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Together alone: A multi-method case examination of an online asynchronous learning network

, Harvard University, United States

Harvard University . Awarded


This study is a multi-method case examination of a college level online learning course. It examines one model of online learning—an asynchronous learning network (ALN) that combines face-to-face interaction with asynchronous learning (hybrid/sequential ALN). The goal of this study is to investigate the processes that govern teacher/student perception of their learning/teaching experiences in a hybrid/sequential ALN course, and to document and describe the patterns of interaction amongst participants. This study focuses on how and to what extent interaction differs when learning through ALN, since there are few extant studies that have sought to analyze interaction throughout the entire duration of a college level course.

Three interrelated questions have guided this inquiry: (1) What are some types and frequencies of participant interactions that occur in a course that combines face-to-face and asynchronous learning, and how do these participants' interactions change over time? (2) How are participants' implicit understandings or perceptions of learning/teaching changed, altered, or enhanced over time? (3) How are participants' roles changed, altered, or enhanced in a course that combines face-to-face and ALN learning? It is argued that a detailed understanding of these questions in an existing real-world setting is one of the key foundations upon which to develop our knowledge of effective teaching and learning through the asynchronous medium.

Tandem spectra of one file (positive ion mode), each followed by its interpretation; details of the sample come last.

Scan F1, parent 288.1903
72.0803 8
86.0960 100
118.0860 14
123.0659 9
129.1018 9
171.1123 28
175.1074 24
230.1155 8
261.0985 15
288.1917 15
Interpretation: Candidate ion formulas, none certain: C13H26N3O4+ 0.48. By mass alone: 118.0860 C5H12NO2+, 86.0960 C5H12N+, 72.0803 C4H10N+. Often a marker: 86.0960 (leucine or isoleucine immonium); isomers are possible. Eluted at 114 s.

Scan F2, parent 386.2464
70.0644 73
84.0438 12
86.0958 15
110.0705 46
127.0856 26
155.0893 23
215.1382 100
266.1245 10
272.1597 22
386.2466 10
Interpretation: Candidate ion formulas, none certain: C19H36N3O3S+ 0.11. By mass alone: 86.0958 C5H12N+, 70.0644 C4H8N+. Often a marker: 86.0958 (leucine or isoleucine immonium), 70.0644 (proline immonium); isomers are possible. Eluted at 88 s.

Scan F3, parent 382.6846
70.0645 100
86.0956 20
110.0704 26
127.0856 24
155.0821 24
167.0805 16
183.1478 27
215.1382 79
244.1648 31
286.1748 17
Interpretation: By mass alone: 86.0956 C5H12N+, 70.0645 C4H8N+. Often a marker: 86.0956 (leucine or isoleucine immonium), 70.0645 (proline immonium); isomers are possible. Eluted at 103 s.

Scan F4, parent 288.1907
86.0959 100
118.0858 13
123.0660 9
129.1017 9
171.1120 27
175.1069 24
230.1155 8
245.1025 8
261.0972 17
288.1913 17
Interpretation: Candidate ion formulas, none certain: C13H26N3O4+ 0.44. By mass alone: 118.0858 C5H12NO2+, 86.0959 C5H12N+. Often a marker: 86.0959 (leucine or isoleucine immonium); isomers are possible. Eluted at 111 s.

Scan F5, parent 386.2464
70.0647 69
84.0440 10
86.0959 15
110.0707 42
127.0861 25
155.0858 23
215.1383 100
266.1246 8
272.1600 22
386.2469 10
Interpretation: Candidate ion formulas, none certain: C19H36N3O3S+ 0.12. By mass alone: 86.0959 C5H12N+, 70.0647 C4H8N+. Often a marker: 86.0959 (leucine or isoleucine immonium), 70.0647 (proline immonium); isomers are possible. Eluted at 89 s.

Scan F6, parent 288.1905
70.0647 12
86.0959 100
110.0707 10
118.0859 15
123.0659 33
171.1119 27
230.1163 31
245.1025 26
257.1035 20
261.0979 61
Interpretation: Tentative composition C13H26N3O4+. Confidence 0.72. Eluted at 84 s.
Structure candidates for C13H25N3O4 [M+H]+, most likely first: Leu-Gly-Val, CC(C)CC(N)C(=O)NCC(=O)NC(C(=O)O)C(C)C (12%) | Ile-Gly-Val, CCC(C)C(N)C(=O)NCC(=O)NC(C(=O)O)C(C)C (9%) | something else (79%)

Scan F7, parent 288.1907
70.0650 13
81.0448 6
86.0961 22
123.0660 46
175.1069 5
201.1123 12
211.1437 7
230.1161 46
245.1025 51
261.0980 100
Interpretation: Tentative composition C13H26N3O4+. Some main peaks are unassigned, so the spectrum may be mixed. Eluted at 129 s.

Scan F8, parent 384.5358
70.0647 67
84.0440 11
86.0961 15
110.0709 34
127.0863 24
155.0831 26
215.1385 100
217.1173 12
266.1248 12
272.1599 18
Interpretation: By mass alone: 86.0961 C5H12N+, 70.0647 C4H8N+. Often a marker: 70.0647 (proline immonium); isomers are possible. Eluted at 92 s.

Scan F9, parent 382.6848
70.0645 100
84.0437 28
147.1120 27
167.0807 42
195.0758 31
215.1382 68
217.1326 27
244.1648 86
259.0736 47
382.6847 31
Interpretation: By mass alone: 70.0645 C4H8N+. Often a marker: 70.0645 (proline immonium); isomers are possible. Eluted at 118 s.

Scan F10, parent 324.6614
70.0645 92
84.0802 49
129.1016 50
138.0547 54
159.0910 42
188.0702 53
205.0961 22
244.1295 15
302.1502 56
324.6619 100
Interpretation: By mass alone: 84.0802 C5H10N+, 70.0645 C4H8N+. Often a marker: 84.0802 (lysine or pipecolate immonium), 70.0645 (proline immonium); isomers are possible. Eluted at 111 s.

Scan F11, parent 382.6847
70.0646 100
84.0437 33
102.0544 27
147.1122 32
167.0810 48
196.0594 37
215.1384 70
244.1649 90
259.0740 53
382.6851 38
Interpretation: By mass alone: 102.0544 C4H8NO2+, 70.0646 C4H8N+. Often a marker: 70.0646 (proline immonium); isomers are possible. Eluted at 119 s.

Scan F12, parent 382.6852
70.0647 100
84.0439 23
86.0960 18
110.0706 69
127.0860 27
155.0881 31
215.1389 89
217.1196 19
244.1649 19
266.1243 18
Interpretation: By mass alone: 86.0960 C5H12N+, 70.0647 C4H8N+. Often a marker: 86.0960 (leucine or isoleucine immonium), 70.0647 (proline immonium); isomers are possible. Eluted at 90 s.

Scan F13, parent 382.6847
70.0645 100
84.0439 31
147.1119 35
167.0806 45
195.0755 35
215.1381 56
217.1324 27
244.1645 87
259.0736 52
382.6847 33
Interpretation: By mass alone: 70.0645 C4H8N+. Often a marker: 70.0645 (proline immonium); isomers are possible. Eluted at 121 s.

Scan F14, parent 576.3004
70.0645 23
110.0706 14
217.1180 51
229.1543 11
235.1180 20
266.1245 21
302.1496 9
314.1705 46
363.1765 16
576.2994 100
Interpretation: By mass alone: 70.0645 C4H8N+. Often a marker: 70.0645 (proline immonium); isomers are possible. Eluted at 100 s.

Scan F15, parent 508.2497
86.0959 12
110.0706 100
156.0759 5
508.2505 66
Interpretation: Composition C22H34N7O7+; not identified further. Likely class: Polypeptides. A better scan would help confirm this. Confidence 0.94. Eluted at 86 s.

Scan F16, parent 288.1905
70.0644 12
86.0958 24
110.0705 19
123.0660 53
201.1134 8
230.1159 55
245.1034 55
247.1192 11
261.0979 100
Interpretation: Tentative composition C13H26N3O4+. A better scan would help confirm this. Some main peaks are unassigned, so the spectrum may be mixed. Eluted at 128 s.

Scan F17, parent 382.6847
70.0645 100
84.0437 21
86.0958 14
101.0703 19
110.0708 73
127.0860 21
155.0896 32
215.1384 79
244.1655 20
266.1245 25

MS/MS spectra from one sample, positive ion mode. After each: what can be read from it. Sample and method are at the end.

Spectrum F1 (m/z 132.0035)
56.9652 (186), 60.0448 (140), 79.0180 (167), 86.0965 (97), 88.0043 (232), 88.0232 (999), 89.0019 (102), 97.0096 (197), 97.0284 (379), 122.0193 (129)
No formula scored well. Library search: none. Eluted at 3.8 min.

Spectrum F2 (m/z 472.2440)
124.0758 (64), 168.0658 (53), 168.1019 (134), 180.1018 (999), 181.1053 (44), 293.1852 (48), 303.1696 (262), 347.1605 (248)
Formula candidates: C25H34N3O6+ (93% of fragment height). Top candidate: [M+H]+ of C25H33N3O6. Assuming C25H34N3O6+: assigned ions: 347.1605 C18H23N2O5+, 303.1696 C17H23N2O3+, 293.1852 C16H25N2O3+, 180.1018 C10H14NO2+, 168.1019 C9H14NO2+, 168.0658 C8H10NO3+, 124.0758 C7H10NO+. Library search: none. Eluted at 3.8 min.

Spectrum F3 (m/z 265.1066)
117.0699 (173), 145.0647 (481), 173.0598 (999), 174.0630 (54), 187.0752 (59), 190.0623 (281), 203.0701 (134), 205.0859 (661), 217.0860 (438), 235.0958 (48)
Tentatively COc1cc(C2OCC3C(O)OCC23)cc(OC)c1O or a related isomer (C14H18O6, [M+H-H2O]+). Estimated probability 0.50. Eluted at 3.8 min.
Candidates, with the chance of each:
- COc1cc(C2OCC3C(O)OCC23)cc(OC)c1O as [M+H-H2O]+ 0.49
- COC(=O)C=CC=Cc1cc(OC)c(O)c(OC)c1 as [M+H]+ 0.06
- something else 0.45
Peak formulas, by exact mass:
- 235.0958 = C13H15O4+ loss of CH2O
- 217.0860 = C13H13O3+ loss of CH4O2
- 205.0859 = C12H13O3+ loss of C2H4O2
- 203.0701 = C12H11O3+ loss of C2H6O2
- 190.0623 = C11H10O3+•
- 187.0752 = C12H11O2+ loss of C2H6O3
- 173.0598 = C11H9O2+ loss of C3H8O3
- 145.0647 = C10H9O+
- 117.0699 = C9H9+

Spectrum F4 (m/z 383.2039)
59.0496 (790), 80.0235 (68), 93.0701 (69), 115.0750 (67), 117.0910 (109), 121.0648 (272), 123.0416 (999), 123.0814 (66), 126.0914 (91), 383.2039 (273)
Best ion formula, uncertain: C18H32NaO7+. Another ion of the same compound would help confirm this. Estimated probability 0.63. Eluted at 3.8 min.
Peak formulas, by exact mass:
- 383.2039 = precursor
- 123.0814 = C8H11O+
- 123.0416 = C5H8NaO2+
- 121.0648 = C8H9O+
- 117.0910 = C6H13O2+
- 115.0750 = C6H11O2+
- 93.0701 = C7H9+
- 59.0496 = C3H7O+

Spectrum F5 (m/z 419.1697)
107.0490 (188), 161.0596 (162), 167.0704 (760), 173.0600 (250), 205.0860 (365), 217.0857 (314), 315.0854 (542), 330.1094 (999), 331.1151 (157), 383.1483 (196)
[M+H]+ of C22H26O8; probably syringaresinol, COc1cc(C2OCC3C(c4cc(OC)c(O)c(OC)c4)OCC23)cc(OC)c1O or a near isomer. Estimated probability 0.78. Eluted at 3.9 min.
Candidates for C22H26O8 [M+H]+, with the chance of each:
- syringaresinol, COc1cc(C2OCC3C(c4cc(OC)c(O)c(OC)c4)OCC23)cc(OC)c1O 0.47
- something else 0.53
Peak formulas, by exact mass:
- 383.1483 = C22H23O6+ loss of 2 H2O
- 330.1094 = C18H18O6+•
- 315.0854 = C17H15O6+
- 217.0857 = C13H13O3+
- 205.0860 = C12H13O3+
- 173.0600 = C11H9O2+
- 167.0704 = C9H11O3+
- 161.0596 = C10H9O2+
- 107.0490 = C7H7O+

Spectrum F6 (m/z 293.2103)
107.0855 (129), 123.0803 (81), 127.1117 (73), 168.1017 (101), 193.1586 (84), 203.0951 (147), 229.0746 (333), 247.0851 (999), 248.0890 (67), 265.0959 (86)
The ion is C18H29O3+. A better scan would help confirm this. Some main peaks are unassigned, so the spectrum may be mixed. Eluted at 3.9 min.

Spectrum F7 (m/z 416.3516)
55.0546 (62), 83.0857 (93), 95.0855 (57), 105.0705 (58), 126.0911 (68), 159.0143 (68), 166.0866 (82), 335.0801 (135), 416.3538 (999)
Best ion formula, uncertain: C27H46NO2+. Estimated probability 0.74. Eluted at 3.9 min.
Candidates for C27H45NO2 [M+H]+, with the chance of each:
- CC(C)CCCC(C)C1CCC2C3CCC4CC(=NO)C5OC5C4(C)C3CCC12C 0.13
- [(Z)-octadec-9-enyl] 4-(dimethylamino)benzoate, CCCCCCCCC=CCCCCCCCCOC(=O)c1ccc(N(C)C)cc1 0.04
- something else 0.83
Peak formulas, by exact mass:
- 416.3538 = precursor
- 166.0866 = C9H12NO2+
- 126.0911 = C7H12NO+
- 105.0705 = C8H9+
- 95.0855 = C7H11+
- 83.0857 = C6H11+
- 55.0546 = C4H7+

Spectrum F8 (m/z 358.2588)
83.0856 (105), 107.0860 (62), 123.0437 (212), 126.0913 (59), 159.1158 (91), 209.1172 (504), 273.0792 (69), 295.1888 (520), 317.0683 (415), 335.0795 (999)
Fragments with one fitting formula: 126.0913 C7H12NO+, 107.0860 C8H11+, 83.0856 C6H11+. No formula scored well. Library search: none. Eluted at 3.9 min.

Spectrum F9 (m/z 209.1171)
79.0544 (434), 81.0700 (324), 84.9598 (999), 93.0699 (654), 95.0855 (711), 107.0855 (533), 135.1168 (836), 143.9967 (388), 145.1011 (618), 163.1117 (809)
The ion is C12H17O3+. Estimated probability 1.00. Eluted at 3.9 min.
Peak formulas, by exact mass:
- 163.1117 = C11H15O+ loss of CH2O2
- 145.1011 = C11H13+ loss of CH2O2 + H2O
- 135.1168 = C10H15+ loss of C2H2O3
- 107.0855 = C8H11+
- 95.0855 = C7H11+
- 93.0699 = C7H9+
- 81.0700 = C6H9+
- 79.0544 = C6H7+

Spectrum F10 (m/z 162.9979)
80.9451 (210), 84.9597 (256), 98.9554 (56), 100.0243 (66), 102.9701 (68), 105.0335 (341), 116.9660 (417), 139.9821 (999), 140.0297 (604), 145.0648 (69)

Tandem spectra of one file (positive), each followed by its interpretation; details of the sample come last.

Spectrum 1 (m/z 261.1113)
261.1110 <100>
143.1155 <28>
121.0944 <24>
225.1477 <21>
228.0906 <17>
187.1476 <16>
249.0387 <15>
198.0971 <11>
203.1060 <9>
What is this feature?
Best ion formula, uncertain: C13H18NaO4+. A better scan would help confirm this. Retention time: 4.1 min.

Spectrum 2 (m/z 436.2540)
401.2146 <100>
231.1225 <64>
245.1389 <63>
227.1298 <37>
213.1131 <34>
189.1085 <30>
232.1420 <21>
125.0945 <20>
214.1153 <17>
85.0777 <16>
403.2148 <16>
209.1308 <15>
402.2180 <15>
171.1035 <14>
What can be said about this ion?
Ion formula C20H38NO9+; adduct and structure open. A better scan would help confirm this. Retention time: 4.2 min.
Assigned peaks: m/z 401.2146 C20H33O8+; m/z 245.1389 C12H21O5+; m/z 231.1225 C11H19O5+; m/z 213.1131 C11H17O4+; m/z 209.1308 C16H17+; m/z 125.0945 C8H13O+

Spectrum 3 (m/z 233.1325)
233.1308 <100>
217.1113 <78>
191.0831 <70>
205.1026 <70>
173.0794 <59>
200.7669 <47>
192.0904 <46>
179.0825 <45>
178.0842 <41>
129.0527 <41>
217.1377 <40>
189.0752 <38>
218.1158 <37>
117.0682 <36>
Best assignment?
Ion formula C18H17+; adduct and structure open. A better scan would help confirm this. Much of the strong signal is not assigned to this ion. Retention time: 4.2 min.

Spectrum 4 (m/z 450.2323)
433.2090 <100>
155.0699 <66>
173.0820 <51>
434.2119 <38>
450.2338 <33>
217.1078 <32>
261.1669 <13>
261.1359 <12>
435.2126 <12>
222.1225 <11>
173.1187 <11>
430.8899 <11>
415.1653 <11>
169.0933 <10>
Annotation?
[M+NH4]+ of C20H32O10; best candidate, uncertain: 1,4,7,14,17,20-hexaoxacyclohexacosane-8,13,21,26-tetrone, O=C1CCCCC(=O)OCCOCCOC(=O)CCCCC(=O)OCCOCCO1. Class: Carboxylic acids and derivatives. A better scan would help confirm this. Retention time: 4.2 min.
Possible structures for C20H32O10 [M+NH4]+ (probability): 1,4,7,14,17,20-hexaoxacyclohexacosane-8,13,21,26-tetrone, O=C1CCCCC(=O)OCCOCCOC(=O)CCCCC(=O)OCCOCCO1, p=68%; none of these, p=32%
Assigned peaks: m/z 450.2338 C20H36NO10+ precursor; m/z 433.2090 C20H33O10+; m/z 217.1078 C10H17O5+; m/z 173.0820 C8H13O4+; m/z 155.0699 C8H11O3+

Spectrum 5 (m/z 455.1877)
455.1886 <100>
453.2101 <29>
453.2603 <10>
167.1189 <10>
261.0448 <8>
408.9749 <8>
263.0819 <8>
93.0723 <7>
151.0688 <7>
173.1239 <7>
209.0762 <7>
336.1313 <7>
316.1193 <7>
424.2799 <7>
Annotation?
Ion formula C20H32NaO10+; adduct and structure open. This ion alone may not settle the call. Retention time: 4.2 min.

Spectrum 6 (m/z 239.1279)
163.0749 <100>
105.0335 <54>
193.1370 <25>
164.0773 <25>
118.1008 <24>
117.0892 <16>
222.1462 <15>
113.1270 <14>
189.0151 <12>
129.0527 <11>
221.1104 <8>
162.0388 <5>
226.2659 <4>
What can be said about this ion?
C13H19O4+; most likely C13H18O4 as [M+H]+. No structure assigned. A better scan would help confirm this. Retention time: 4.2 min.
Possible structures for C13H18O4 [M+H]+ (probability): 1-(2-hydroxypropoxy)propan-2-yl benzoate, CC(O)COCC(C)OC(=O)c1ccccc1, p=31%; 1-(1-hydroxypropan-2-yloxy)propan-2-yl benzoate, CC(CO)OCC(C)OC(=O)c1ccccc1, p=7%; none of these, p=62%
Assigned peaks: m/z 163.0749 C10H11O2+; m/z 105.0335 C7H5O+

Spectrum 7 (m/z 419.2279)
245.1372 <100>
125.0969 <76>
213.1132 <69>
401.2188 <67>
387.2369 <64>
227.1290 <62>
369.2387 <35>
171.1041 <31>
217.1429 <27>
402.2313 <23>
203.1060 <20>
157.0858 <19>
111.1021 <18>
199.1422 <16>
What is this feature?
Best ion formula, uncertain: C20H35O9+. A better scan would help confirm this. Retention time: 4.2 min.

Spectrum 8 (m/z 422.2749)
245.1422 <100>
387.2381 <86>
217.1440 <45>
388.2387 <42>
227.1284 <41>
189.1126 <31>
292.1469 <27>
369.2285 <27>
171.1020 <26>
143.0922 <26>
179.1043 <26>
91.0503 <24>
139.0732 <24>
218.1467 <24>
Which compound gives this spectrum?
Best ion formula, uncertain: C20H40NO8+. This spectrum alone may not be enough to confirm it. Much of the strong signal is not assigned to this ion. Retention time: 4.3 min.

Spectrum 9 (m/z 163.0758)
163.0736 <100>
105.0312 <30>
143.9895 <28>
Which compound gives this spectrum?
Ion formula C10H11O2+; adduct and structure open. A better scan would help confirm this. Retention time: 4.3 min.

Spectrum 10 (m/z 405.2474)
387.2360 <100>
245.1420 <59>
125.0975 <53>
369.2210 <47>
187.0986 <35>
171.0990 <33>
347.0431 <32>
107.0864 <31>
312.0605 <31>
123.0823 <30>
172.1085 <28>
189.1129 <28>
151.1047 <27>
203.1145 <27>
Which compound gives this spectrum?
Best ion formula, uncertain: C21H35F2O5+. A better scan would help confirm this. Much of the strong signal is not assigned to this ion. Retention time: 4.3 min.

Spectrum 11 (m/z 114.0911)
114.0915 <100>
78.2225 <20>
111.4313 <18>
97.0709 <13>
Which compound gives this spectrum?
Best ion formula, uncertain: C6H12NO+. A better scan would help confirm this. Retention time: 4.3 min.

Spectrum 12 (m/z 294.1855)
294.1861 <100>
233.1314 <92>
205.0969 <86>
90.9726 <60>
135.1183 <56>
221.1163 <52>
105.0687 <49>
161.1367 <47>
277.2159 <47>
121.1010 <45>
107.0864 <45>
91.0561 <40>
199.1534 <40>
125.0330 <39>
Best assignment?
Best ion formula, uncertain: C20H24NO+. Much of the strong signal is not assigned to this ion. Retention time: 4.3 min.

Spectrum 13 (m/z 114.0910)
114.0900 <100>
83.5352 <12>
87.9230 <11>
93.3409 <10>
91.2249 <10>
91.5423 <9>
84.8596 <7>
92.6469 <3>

This study sought to avoid the failings of earlier research by examining the face-to-face and asynchronous interaction of a fixed group of individuals controlling for both method and content to determine the effect of medium upon the process of teaching and learning. This inquiry is unique in that it examines and analyses participant experience from two perspectives through two contrasting, but complementary, research methods: (1) Ethnographic methods explore the internal participant experience through interviewing and observation; (2) discourse analysis investigates participant experience with a previously existing content analysis coding system.

This study offers evidence that the medium of asynchronous learning affords less collaboration than face to-face learning when teaching method is held constant. Although this is an exploratory investigation and is limited in scope, by seeking to contribute to a deeper understanding of the effect of asynchronous learning on student/teacher interaction, perception of learning, and role, this study has potentially broad implications for teaching practice and curriculum design in adult learning settings using the same or similar technologies.


Cevetello, J.P. Together alone: A multi-method case examination of an online asynchronous learning network. Ph.D. thesis, Harvard University. Retrieved March 20, 2019 from .

This record was imported from ProQuest on October 23, 2013. [Original Record]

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